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telnet login using expect

Posted by pgpatel (pgpatel), 29 July 2005
I am trying to login into the remote system using expect code....I am new in expect...
my code is:

spawn telnet
expect "login:"
exp_send  "myname\r"
expect "password: "
exp_send "123456\r"

but when i am executing this code it is asking for password and getting stuck(hang)...
can you please help me?
please give me regarding code....

what is log_user 0
can u explain it please?


Posted by pgpatel (pgpatel), 29 July 2005
i am able to login now but i am not getting pompt...
instead of it i am getting message like
plesae press<enter> to continue
or reenter your local terminal hostname
or oress esc to quit

please reply me

Posted by Custard (Custard), 29 July 2005

The telnet protocol is slightly clever in that the client negotiates with the server what terminal type to use, and also sends other bits of vital information from the environment.

Since you are spawning telnet from within expect, these pieces of information don't appear to be available to send, so the telnet server (telnetd) is asking for them (or actually, probably the .profile script sees that they are not present and asks for them).

So, you could try setting the environment before spawning telnet, or handling the new prompt you have identified and sending the hostname to the server.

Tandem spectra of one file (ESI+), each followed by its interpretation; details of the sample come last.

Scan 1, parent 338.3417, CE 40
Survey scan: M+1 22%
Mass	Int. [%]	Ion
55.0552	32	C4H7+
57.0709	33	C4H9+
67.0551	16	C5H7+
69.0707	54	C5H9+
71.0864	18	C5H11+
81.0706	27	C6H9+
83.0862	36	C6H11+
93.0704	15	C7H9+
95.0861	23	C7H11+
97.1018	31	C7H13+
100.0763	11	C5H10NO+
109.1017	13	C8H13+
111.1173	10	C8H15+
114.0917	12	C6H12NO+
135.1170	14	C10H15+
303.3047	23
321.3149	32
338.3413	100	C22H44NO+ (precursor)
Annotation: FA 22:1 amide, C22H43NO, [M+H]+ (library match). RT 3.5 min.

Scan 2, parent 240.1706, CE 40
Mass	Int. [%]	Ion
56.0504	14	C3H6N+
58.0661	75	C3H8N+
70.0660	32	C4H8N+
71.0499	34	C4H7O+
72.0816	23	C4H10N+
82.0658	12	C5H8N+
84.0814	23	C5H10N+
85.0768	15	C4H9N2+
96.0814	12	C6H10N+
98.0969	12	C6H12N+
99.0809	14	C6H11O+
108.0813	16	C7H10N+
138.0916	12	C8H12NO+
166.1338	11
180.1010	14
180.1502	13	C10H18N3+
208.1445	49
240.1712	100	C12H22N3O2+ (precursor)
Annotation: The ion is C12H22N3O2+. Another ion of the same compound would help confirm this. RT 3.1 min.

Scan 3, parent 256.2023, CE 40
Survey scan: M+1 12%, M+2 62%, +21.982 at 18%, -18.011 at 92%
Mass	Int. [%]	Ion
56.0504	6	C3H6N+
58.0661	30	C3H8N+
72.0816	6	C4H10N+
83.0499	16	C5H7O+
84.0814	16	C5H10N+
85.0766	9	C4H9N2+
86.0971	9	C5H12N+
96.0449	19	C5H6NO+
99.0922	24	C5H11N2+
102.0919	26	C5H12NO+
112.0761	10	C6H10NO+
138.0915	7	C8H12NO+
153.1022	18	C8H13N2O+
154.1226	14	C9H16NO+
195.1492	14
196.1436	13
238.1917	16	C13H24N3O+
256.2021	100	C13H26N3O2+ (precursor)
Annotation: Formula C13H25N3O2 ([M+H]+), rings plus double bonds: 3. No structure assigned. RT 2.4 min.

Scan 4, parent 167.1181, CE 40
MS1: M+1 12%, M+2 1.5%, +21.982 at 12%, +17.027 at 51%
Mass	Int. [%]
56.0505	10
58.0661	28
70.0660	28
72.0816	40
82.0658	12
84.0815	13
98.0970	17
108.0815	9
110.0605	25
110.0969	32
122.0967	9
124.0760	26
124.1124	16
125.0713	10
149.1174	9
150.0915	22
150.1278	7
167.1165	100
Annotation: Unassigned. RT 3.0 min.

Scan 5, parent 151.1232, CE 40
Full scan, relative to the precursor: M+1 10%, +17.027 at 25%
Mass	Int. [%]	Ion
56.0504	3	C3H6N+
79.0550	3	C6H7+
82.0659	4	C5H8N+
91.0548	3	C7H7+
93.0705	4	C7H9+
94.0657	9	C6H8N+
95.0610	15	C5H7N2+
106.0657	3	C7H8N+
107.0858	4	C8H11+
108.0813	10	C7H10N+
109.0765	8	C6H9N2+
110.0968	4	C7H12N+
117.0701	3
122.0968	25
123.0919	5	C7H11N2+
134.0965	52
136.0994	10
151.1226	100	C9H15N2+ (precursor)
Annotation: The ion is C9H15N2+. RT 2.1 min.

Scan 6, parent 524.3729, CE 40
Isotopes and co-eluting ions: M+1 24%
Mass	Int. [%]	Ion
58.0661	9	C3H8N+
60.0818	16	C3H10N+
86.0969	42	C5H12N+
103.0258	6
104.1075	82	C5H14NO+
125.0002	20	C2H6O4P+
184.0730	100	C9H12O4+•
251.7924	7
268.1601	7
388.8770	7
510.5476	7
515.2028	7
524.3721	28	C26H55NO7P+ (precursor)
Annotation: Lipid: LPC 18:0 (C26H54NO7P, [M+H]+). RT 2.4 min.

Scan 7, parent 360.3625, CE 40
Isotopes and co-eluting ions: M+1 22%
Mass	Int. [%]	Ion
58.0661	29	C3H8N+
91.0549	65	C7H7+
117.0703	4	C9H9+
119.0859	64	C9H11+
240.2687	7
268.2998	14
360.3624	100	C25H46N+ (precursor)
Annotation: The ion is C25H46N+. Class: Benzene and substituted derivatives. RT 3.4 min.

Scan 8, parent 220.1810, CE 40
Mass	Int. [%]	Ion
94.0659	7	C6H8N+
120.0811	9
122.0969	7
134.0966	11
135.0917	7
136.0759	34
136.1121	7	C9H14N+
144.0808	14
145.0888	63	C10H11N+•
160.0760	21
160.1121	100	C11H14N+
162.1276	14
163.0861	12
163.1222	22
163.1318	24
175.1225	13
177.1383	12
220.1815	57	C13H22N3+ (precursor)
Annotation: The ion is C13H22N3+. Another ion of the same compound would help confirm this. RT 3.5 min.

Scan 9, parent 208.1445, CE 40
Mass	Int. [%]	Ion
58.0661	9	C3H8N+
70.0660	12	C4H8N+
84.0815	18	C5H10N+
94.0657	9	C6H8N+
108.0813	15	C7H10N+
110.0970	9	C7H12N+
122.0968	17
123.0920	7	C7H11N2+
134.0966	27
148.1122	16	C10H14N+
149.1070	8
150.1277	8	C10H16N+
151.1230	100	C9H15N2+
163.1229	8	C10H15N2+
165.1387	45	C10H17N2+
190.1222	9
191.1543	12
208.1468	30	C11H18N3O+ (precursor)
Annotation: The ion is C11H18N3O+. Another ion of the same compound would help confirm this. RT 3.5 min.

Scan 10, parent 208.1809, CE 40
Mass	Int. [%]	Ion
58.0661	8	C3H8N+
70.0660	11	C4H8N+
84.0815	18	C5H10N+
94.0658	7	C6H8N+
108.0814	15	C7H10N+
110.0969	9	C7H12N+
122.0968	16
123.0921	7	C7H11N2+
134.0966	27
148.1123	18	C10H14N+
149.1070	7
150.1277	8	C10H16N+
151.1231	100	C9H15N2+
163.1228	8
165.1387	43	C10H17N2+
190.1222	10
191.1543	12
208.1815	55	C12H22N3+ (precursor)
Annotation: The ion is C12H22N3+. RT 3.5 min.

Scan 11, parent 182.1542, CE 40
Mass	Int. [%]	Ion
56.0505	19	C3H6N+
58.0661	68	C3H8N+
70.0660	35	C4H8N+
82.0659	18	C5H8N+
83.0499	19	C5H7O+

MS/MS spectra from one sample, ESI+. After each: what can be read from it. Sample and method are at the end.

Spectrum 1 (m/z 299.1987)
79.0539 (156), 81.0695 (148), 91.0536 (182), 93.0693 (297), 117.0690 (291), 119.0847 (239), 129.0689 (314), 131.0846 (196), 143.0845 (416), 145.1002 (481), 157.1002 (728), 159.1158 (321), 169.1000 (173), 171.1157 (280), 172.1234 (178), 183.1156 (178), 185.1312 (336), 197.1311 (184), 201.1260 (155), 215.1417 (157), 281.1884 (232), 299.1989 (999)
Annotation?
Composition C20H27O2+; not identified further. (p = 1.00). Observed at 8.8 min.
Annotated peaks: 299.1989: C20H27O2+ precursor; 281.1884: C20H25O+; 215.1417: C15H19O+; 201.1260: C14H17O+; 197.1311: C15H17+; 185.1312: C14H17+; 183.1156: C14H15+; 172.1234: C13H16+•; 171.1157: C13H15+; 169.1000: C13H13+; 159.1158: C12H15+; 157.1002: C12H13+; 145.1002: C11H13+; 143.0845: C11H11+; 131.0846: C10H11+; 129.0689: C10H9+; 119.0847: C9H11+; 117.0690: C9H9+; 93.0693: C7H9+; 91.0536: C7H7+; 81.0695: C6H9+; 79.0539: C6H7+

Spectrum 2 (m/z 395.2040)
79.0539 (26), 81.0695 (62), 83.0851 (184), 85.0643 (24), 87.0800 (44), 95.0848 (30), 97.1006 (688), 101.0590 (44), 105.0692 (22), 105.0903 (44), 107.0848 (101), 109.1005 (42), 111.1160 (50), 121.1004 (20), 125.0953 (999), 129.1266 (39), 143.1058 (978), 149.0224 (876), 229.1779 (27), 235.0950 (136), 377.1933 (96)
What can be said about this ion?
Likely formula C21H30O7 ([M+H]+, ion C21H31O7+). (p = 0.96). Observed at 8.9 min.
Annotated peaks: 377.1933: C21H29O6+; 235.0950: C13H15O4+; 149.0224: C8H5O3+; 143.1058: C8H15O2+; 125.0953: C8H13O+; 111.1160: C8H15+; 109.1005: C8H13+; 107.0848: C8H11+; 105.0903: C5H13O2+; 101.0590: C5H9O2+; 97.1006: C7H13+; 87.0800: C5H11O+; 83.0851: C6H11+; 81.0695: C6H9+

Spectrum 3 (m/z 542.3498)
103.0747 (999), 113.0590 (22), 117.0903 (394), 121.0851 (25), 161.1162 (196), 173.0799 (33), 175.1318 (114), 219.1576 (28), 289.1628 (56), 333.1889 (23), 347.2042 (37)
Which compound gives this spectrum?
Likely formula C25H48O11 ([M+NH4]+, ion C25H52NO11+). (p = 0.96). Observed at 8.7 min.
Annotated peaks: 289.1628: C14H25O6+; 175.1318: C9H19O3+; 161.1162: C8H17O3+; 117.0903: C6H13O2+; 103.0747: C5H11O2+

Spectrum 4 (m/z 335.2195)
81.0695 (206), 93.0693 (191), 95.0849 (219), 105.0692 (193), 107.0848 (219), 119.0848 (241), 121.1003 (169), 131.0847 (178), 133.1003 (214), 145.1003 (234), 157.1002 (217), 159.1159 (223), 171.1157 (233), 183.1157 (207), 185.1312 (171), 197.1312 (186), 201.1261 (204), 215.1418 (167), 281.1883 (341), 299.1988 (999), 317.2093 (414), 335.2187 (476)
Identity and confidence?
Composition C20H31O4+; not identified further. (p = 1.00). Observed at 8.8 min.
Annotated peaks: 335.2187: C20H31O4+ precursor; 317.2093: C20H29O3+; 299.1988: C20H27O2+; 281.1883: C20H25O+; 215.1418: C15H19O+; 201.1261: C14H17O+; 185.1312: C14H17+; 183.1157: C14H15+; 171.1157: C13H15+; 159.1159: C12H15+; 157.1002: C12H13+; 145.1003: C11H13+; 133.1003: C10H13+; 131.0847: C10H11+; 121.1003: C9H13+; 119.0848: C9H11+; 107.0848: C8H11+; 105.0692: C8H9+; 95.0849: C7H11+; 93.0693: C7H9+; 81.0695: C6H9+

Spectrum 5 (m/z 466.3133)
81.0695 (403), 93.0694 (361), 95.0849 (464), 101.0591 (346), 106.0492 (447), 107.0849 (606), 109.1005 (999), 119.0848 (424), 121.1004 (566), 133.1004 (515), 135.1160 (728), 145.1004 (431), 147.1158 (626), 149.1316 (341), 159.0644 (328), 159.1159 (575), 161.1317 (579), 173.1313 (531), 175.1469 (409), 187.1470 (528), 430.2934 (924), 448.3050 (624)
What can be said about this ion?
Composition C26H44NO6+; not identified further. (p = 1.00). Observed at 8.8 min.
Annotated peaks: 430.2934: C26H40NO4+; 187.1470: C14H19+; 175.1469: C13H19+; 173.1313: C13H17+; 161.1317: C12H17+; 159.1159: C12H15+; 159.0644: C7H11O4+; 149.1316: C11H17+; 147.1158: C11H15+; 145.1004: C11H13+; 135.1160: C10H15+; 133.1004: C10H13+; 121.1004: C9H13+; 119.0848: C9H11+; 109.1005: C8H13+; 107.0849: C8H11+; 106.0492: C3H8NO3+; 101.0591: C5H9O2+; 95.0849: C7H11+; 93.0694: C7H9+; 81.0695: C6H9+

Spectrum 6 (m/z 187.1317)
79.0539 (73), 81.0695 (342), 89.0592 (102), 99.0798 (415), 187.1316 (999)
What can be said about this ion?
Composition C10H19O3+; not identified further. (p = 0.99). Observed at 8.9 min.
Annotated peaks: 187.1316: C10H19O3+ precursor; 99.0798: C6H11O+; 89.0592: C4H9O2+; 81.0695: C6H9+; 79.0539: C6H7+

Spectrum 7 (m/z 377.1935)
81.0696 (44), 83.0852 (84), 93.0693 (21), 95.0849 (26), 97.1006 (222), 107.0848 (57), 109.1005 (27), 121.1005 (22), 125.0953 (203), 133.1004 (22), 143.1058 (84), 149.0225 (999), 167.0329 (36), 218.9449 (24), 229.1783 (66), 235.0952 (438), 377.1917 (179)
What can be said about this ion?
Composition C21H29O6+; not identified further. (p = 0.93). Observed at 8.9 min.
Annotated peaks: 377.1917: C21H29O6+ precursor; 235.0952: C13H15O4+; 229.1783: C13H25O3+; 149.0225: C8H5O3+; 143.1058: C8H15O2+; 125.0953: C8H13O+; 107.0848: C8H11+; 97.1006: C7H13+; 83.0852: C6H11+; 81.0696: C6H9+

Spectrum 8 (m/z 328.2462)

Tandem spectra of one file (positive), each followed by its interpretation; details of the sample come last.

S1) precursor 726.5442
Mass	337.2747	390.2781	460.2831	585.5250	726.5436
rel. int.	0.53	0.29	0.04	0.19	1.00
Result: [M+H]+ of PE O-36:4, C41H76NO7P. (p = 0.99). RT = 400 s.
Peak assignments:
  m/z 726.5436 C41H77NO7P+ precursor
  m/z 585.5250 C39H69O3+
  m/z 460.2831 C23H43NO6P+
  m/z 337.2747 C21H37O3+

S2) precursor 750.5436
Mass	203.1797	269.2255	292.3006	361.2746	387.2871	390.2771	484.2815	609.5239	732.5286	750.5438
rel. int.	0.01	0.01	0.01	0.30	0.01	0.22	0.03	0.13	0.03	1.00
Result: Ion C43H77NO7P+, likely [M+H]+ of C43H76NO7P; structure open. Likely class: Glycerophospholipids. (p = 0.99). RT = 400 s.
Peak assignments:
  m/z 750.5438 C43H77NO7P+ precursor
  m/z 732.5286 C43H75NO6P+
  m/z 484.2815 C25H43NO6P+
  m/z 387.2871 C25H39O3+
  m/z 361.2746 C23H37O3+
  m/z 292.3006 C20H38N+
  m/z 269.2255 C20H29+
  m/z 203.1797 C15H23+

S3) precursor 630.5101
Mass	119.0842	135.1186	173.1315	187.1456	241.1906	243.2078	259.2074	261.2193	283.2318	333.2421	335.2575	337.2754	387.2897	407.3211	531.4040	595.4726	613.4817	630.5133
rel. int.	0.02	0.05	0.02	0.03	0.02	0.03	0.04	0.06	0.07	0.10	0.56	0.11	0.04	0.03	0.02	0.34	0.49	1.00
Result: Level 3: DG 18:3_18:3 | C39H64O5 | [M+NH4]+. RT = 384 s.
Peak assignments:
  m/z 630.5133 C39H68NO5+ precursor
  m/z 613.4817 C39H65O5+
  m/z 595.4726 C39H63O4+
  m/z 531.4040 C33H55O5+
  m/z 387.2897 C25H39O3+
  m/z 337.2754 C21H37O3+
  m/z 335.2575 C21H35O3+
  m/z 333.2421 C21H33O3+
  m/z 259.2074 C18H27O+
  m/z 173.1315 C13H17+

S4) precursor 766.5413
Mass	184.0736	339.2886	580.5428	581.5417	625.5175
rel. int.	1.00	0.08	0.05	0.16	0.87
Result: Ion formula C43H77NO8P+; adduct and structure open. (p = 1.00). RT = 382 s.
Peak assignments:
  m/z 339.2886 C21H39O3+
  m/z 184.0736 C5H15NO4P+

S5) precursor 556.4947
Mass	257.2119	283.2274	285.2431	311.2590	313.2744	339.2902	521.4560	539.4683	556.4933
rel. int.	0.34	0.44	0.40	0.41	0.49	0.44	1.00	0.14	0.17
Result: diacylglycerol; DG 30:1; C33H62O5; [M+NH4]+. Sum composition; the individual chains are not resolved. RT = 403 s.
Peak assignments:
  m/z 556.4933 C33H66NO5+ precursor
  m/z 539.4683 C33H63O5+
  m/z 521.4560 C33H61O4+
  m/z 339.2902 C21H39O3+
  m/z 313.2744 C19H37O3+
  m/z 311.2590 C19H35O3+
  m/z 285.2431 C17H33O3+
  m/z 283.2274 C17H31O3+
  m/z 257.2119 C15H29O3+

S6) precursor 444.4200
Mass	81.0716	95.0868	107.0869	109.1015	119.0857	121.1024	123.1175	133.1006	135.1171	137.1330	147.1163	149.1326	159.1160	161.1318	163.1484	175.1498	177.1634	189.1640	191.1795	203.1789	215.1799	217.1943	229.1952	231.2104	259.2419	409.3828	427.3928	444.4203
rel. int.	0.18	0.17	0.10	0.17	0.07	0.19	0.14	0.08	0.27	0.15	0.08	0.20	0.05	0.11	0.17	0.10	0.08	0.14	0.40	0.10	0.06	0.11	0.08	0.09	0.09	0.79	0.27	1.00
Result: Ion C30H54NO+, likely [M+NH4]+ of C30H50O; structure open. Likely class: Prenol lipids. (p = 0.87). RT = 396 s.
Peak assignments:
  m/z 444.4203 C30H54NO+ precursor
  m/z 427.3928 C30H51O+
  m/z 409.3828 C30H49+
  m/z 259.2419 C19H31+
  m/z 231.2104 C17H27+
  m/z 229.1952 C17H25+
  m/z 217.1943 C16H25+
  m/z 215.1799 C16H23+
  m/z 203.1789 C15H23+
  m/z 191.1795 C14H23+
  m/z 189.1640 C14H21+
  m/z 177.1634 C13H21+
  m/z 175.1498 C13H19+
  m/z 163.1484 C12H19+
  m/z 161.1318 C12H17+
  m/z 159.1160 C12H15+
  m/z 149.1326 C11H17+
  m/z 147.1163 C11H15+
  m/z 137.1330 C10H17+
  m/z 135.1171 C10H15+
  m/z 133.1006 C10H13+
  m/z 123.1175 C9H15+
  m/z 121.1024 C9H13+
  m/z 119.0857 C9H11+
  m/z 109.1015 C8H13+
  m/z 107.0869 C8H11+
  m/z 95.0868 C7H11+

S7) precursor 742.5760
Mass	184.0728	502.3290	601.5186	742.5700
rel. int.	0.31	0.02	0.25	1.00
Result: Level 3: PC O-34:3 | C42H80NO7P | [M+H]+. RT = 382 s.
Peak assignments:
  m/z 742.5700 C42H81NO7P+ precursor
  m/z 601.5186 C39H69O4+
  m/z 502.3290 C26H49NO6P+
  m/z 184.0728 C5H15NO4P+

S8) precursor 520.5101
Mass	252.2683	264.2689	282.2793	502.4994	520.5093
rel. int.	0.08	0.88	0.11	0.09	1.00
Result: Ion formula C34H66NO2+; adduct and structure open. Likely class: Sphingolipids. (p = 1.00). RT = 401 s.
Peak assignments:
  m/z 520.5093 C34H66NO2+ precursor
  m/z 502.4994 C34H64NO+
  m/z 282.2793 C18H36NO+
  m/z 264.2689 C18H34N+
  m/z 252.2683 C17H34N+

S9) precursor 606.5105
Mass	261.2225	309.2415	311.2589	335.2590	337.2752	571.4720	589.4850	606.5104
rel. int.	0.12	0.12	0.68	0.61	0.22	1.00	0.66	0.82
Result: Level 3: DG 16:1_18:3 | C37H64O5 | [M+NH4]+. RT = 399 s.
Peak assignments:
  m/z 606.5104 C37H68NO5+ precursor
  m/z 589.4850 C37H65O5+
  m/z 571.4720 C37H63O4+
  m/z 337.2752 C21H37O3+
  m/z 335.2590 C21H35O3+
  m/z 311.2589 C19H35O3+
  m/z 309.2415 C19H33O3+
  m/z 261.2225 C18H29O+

I haven't tested this, and I will have a play later, but this *looks* like what is happening.



Posted by Custard (Custard), 29 July 2005
I had a little play, and made the following changes :-

# Set the DISPLAY environment variable (as a test)
set env(DISPLAY) chilli:0
spawn telnet
# Not absolutely necessary, but good to keep the spawn_id for later
set telnet $spawn_id
# Case insensitive, just in case..
expect -nocase "login:"
send  "myuser\r"
# My telnetd insisted on an uppercase P. This works bothways
expect -nocase "password: "
send "123456\r"
# Match the prompt (contains a $)
expect -re {\$}
# Get the environment variables
send "env\r"
# Wait for the prompt
expect -re {\$}

Which should print out the environment variables available to the shell you are connecting to.

Compare these with the environment when you connect manually.

Mine seemed to get it right, with DISPLAY and TERM set correctly.
Maybe this test will show up something.

Oh, and I forgot to ask, you are connecting to a Unix telnetd, right?



Posted by pgpatel (pgpatel), 1 August 2005
Thanks for your reply....
now i got solution....
now i have one another question...
how can i save output of a particular command into file(log file)
suppose after login into remote shell i give the command ls -l  (i.e. exp_send "ls -l\r")
then how can i save the result of that command in file...
i found some hint like logfile command
but i donot know how to use it...
thanks in advance

Posted by admin (Graham Ellis), 2 August 2005
I would simply exp_send an ls command with a redirect out to file.

Alternative (if you want to analyse results as well) is to save the expect_out(buffer) array member to a file after you've done the ls.

Posted by pgpatel (pgpatel), 8 August 2005
Thanks for reply...
but i didnot get your answer...
can you explain me in detail with code as example please?
in my example i use ls as just real i will use some other commands to get some system status...

Posted by admin (Graham Ellis), 8 August 2005
Sample code that spawns a remote ping, grabs the text that comes back, and saves it to a file.

log_user 0
spawn ping -c 3
expect eof
set rres [open got.txt w]
puts $rres $expect_out(buffer)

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